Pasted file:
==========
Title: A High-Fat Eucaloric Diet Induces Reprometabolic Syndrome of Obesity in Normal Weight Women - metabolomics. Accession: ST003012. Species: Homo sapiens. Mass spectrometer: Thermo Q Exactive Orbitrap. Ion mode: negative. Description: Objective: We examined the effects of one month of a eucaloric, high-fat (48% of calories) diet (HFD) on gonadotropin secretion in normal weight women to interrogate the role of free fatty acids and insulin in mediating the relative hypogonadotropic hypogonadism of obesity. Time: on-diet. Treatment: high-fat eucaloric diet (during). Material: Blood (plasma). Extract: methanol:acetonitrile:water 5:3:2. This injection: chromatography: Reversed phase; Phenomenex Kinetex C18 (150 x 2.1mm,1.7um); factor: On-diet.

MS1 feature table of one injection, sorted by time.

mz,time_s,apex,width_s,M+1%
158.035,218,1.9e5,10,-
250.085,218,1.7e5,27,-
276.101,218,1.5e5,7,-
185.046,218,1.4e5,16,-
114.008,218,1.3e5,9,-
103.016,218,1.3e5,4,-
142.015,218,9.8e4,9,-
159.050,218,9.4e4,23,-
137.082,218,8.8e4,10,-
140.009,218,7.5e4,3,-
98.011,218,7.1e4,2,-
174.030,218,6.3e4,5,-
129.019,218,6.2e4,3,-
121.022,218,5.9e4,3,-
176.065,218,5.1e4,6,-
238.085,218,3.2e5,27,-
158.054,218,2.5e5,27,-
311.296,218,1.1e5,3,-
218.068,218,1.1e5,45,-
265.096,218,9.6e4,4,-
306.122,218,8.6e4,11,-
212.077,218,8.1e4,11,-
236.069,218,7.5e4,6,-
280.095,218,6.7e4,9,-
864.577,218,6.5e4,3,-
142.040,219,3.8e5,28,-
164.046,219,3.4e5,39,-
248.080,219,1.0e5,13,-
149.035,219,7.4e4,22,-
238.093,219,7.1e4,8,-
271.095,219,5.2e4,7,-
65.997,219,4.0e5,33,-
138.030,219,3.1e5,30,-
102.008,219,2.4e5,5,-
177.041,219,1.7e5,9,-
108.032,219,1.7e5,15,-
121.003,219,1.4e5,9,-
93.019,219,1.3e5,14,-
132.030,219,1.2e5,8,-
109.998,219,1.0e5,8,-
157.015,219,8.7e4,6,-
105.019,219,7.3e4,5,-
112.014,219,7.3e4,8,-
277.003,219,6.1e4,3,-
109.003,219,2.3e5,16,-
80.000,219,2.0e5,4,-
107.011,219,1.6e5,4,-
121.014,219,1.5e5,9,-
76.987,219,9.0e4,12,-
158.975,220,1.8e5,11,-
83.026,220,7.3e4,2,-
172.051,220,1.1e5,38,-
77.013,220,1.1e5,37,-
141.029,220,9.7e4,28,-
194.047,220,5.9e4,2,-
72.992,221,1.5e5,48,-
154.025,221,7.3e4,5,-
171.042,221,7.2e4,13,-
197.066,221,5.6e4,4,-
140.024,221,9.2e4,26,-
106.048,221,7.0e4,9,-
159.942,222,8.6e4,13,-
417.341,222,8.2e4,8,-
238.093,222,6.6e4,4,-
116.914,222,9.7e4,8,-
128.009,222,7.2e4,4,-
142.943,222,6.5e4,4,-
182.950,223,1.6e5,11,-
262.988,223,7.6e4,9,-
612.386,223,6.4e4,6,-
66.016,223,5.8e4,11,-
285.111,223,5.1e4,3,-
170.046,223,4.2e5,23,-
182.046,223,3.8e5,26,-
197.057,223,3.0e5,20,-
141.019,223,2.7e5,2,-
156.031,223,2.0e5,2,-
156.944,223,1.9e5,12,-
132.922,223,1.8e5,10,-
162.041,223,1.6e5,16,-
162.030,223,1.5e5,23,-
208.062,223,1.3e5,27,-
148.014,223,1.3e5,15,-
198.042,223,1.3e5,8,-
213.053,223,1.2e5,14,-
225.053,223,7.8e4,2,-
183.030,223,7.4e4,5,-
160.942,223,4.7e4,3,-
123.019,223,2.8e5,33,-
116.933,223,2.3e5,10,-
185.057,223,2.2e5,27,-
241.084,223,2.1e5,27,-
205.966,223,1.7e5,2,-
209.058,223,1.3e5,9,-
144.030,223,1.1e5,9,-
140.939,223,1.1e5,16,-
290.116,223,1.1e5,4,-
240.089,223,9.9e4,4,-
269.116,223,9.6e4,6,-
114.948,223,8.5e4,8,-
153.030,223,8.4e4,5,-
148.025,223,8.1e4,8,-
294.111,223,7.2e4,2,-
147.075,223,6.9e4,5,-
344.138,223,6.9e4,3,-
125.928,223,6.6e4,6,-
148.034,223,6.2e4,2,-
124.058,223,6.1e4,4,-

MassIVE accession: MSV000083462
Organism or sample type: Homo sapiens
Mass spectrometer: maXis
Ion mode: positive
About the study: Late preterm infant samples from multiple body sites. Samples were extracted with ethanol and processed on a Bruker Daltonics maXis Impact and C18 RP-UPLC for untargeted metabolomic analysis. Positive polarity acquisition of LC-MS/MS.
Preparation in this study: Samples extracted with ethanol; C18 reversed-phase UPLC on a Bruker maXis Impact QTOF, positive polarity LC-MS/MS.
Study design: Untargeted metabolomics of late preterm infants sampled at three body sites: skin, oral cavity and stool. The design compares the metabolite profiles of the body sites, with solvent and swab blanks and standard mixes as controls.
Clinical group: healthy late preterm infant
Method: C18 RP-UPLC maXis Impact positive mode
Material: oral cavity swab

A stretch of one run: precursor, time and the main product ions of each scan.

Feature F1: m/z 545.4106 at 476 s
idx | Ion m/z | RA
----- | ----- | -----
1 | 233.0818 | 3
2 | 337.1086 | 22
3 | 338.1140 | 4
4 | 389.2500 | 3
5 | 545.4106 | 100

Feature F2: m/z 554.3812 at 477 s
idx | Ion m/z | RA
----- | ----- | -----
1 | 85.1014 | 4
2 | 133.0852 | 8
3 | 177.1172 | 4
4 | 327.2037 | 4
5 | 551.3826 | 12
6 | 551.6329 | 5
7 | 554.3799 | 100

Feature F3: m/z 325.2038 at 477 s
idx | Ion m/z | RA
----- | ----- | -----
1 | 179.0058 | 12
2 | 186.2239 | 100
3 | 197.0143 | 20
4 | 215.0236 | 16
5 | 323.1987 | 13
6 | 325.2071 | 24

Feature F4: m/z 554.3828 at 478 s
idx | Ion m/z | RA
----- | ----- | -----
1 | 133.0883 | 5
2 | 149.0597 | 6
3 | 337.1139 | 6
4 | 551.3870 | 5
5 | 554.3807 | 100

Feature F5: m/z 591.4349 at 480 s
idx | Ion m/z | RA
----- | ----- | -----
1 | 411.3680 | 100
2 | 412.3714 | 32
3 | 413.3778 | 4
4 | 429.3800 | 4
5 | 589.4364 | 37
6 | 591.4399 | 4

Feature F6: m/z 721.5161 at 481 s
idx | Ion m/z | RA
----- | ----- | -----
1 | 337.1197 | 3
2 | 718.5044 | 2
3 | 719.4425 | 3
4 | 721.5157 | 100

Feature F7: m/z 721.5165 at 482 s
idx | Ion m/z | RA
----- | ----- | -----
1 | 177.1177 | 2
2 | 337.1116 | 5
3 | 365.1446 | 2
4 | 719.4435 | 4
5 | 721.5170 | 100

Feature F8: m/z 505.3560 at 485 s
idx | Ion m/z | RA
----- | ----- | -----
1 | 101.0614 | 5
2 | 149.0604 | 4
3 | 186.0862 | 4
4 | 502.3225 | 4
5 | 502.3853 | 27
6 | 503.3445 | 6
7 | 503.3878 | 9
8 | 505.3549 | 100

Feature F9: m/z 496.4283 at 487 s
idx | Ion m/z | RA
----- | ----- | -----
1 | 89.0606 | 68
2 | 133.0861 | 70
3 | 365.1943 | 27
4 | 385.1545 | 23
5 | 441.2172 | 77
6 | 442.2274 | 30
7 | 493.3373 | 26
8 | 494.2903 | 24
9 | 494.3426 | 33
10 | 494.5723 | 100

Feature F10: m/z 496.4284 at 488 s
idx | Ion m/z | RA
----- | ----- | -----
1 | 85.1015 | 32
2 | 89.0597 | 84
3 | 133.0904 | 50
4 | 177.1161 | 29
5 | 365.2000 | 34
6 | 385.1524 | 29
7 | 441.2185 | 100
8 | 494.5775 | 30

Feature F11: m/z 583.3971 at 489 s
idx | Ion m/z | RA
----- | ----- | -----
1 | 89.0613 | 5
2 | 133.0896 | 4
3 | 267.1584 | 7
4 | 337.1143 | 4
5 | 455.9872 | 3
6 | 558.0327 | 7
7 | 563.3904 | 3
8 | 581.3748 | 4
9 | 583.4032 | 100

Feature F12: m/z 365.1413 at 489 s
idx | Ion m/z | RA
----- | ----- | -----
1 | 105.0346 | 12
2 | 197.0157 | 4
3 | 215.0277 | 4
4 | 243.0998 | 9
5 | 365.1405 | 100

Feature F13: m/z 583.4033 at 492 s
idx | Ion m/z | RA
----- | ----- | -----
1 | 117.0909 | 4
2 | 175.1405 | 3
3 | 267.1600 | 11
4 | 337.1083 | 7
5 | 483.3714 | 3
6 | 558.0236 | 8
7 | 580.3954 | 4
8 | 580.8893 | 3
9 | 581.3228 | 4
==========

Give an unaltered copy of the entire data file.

Title: A High-Fat Eucaloric Diet Induces Reprometabolic Syndrome of Obesity in Normal Weight Women - metabolomics. Accession: ST003012. Species: Homo sapiens. Mass spectrometer: Thermo Q Exactive Orbitrap. Ion mode: negative. Description: Objective: We examined the effects of one month of a eucaloric, high-fat (48% of calories) diet (HFD) on gonadotropin secretion in normal weight women to interrogate the role of free fatty acids and insulin in mediating the relative hypogonadotropic hypogonadism of obesity. Time: on-diet. Treatment: high-fat eucaloric diet (during). Material: Blood (plasma). Extract: methanol:acetonitrile:water 5:3:2. This injection: chromatography: Reversed phase; Phenomenex Kinetex C18 (150 x 2.1mm,1.7um); factor: On-diet.

MS1 feature table of one injection, sorted by time.

mz,time_s,apex,width_s,M+1%
158.035,218,1.9e5,10,-
250.085,218,1.7e5,27,-
276.101,218,1.5e5,7,-
185.046,218,1.4e5,16,-
114.008,218,1.3e5,9,-
103.016,218,1.3e5,4,-
142.015,218,9.8e4,9,-
159.050,218,9.4e4,23,-
137.082,218,8.8e4,10,-
140.009,218,7.5e4,3,-
98.011,218,7.1e4,2,-
174.030,218,6.3e4,5,-
129.019,218,6.2e4,3,-
121.022,218,5.9e4,3,-
176.065,218,5.1e4,6,-
238.085,218,3.2e5,27,-
158.054,218,2.5e5,27,-
311.296,218,1.1e5,3,-
218.068,218,1.1e5,45,-
265.096,218,9.6e4,4,-
306.122,218,8.6e4,11,-
212.077,218,8.1e4,11,-
236.069,218,7.5e4,6,-
280.095,218,6.7e4,9,-
864.577,218,6.5e4,3,-
142.040,219,3.8e5,28,-
164.046,219,3.4e5,39,-
248.080,219,1.0e5,13,-
149.035,219,7.4e4,22,-
238.093,219,7.1e4,8,-
271.095,219,5.2e4,7,-
65.997,219,4.0e5,33,-
138.030,219,3.1e5,30,-
102.008,219,2.4e5,5,-
177.041,219,1.7e5,9,-
108.032,219,1.7e5,15,-
121.003,219,1.4e5,9,-
93.019,219,1.3e5,14,-
132.030,219,1.2e5,8,-
109.998,219,1.0e5,8,-
157.015,219,8.7e4,6,-
105.019,219,7.3e4,5,-
112.014,219,7.3e4,8,-
277.003,219,6.1e4,3,-
109.003,219,2.3e5,16,-
80.000,219,2.0e5,4,-
107.011,219,1.6e5,4,-
121.014,219,1.5e5,9,-
76.987,219,9.0e4,12,-
158.975,220,1.8e5,11,-
83.026,220,7.3e4,2,-
172.051,220,1.1e5,38,-
77.013,220,1.1e5,37,-
141.029,220,9.7e4,28,-
194.047,220,5.9e4,2,-
72.992,221,1.5e5,48,-
154.025,221,7.3e4,5,-
171.042,221,7.2e4,13,-
197.066,221,5.6e4,4,-
140.024,221,9.2e4,26,-
106.048,221,7.0e4,9,-
159.942,222,8.6e4,13,-
417.341,222,8.2e4,8,-
238.093,222,6.6e4,4,-
116.914,222,9.7e4,8,-
128.009,222,7.2e4,4,-
142.943,222,6.5e4,4,-
182.950,223,1.6e5,11,-
262.988,223,7.6e4,9,-
612.386,223,6.4e4,6,-
66.016,223,5.8e4,11,-
285.111,223,5.1e4,3,-
170.046,223,4.2e5,23,-
182.046,223,3.8e5,26,-
197.057,223,3.0e5,20,-
141.019,223,2.7e5,2,-
156.031,223,2.0e5,2,-
156.944,223,1.9e5,12,-
132.922,223,1.8e5,10,-
162.041,223,1.6e5,16,-
162.030,223,1.5e5,23,-
208.062,223,1.3e5,27,-
148.014,223,1.3e5,15,-
198.042,223,1.3e5,8,-
213.053,223,1.2e5,14,-
225.053,223,7.8e4,2,-
183.030,223,7.4e4,5,-
160.942,223,4.7e4,3,-
123.019,223,2.8e5,33,-
116.933,223,2.3e5,10,-
185.057,223,2.2e5,27,-
241.084,223,2.1e5,27,-
205.966,223,1.7e5,2,-
209.058,223,1.3e5,9,-
144.030,223,1.1e5,9,-
140.939,223,1.1e5,16,-
290.116,223,1.1e5,4,-
240.089,223,9.9e4,4,-
269.116,223,9.6e4,6,-
114.948,223,8.5e4,8,-
153.030,223,8.4e4,5,-
148.025,223,8.1e4,8,-
294.111,223,7.2e4,2,-
147.075,223,6.9e4,5,-
344.138,223,6.9e4,3,-
125.928,223,6.6e4,6,-
148.034,223,6.2e4,2,-
124.058,223,6.1e4,4,-

MassIVE accession: MSV000083462
Organism or sample type: Homo sapiens
Mass spectrometer: maXis
Ion mode: positive
About the study: Late preterm infant samples from multiple body sites. Samples were extracted with ethanol and processed on a Bruker Daltonics maXis Impact and C18 RP-UPLC for untargeted metabolomic analysis. Positive polarity acquisition of LC-MS/MS.
Preparation in this study: Samples extracted with ethanol; C18 reversed-phase UPLC on a Bruker maXis Impact QTOF, positive polarity LC-MS/MS.
Study design: Untargeted metabolomics of late preterm infants sampled at three body sites: skin, oral cavity and stool. The design compares the metabolite profiles of the body sites, with solvent and swab blanks and standard mixes as controls.
Clinical group: healthy late preterm infant
Method: C18 RP-UPLC maXis Impact positive mode
Material: oral cavity swab

A stretch of one run: precursor, time and the main product ions of each scan.

Feature F1: m/z 545.4106 at 476 s
idx | Ion m/z | RA
----- | ----- | -----
1 | 233.0818 | 3
2 | 337.1086 | 22
3 | 338.1140 | 4
4 | 389.2500 | 3
5 | 545.4106 | 100

Feature F2: m/z 554.3812 at 477 s
idx | Ion m/z | RA
----- | ----- | -----
1 | 85.1014 | 4
2 | 133.0852 | 8
3 | 177.1172 | 4
4 | 327.2037 | 4
5 | 551.3826 | 12
6 | 551.6329 | 5
7 | 554.3799 | 100

Feature F3: m/z 325.2038 at 477 s
idx | Ion m/z | RA
----- | ----- | -----
1 | 179.0058 | 12
2 | 186.2239 | 100
3 | 197.0143 | 20
4 | 215.0236 | 16
5 | 323.1987 | 13
6 | 325.2071 | 24

Feature F4: m/z 554.3828 at 478 s
idx | Ion m/z | RA
----- | ----- | -----
1 | 133.0883 | 5
2 | 149.0597 | 6
3 | 337.1139 | 6
4 | 551.3870 | 5
5 | 554.3807 | 100

Feature F5: m/z 591.4349 at 480 s
idx | Ion m/z | RA
----- | ----- | -----
1 | 411.3680 | 100
2 | 412.3714 | 32
3 | 413.3778 | 4
4 | 429.3800 | 4
5 | 589.4364 | 37
6 | 591.4399 | 4

Feature F6: m/z 721.5161 at 481 s
idx | Ion m/z | RA
----- | ----- | -----
1 | 337.1197 | 3
2 | 718.5044 | 2
3 | 719.4425 | 3
4 | 721.5157 | 100

Feature F7: m/z 721.5165 at 482 s
idx | Ion m/z | RA
----- | ----- | -----
1 | 177.1177 | 2
2 | 337.1116 | 5
3 | 365.1446 | 2
4 | 719.4435 | 4
5 | 721.5170 | 100

Feature F8: m/z 505.3560 at 485 s
idx | Ion m/z | RA
----- | ----- | -----
1 | 101.0614 | 5
2 | 149.0604 | 4
3 | 186.0862 | 4
4 | 502.3225 | 4
5 | 502.3853 | 27
6 | 503.3445 | 6
7 | 503.3878 | 9
8 | 505.3549 | 100

Feature F9: m/z 496.4283 at 487 s
idx | Ion m/z | RA
----- | ----- | -----
1 | 89.0606 | 68
2 | 133.0861 | 70
3 | 365.1943 | 27
4 | 385.1545 | 23
5 | 441.2172 | 77
6 | 442.2274 | 30
7 | 493.3373 | 26
8 | 494.2903 | 24
9 | 494.3426 | 33
10 | 494.5723 | 100

Feature F10: m/z 496.4284 at 488 s
idx | Ion m/z | RA
----- | ----- | -----
1 | 85.1015 | 32
2 | 89.0597 | 84
3 | 133.0904 | 50
4 | 177.1161 | 29
5 | 365.2000 | 34
6 | 385.1524 | 29
7 | 441.2185 | 100
8 | 494.5775 | 30

Feature F11: m/z 583.3971 at 489 s
idx | Ion m/z | RA
----- | ----- | -----
1 | 89.0613 | 5
2 | 133.0896 | 4
3 | 267.1584 | 7
4 | 337.1143 | 4
5 | 455.9872 | 3
6 | 558.0327 | 7
7 | 563.3904 | 3
8 | 581.3748 | 4
9 | 583.4032 | 100

Feature F12: m/z 365.1413 at 489 s
idx | Ion m/z | RA
----- | ----- | -----
1 | 105.0346 | 12
2 | 197.0157 | 4
3 | 215.0277 | 4
4 | 243.0998 | 9
5 | 365.1405 | 100

Feature F13: m/z 583.4033 at 492 s
idx | Ion m/z | RA
----- | ----- | -----
1 | 117.0909 | 4
2 | 175.1405 | 3
3 | 267.1600 | 11
4 | 337.1083 | 7
5 | 483.3714 | 3
6 | 558.0236 | 8
7 | 580.3954 | 4
8 | 580.8893 | 3
9 | 581.3228 | 4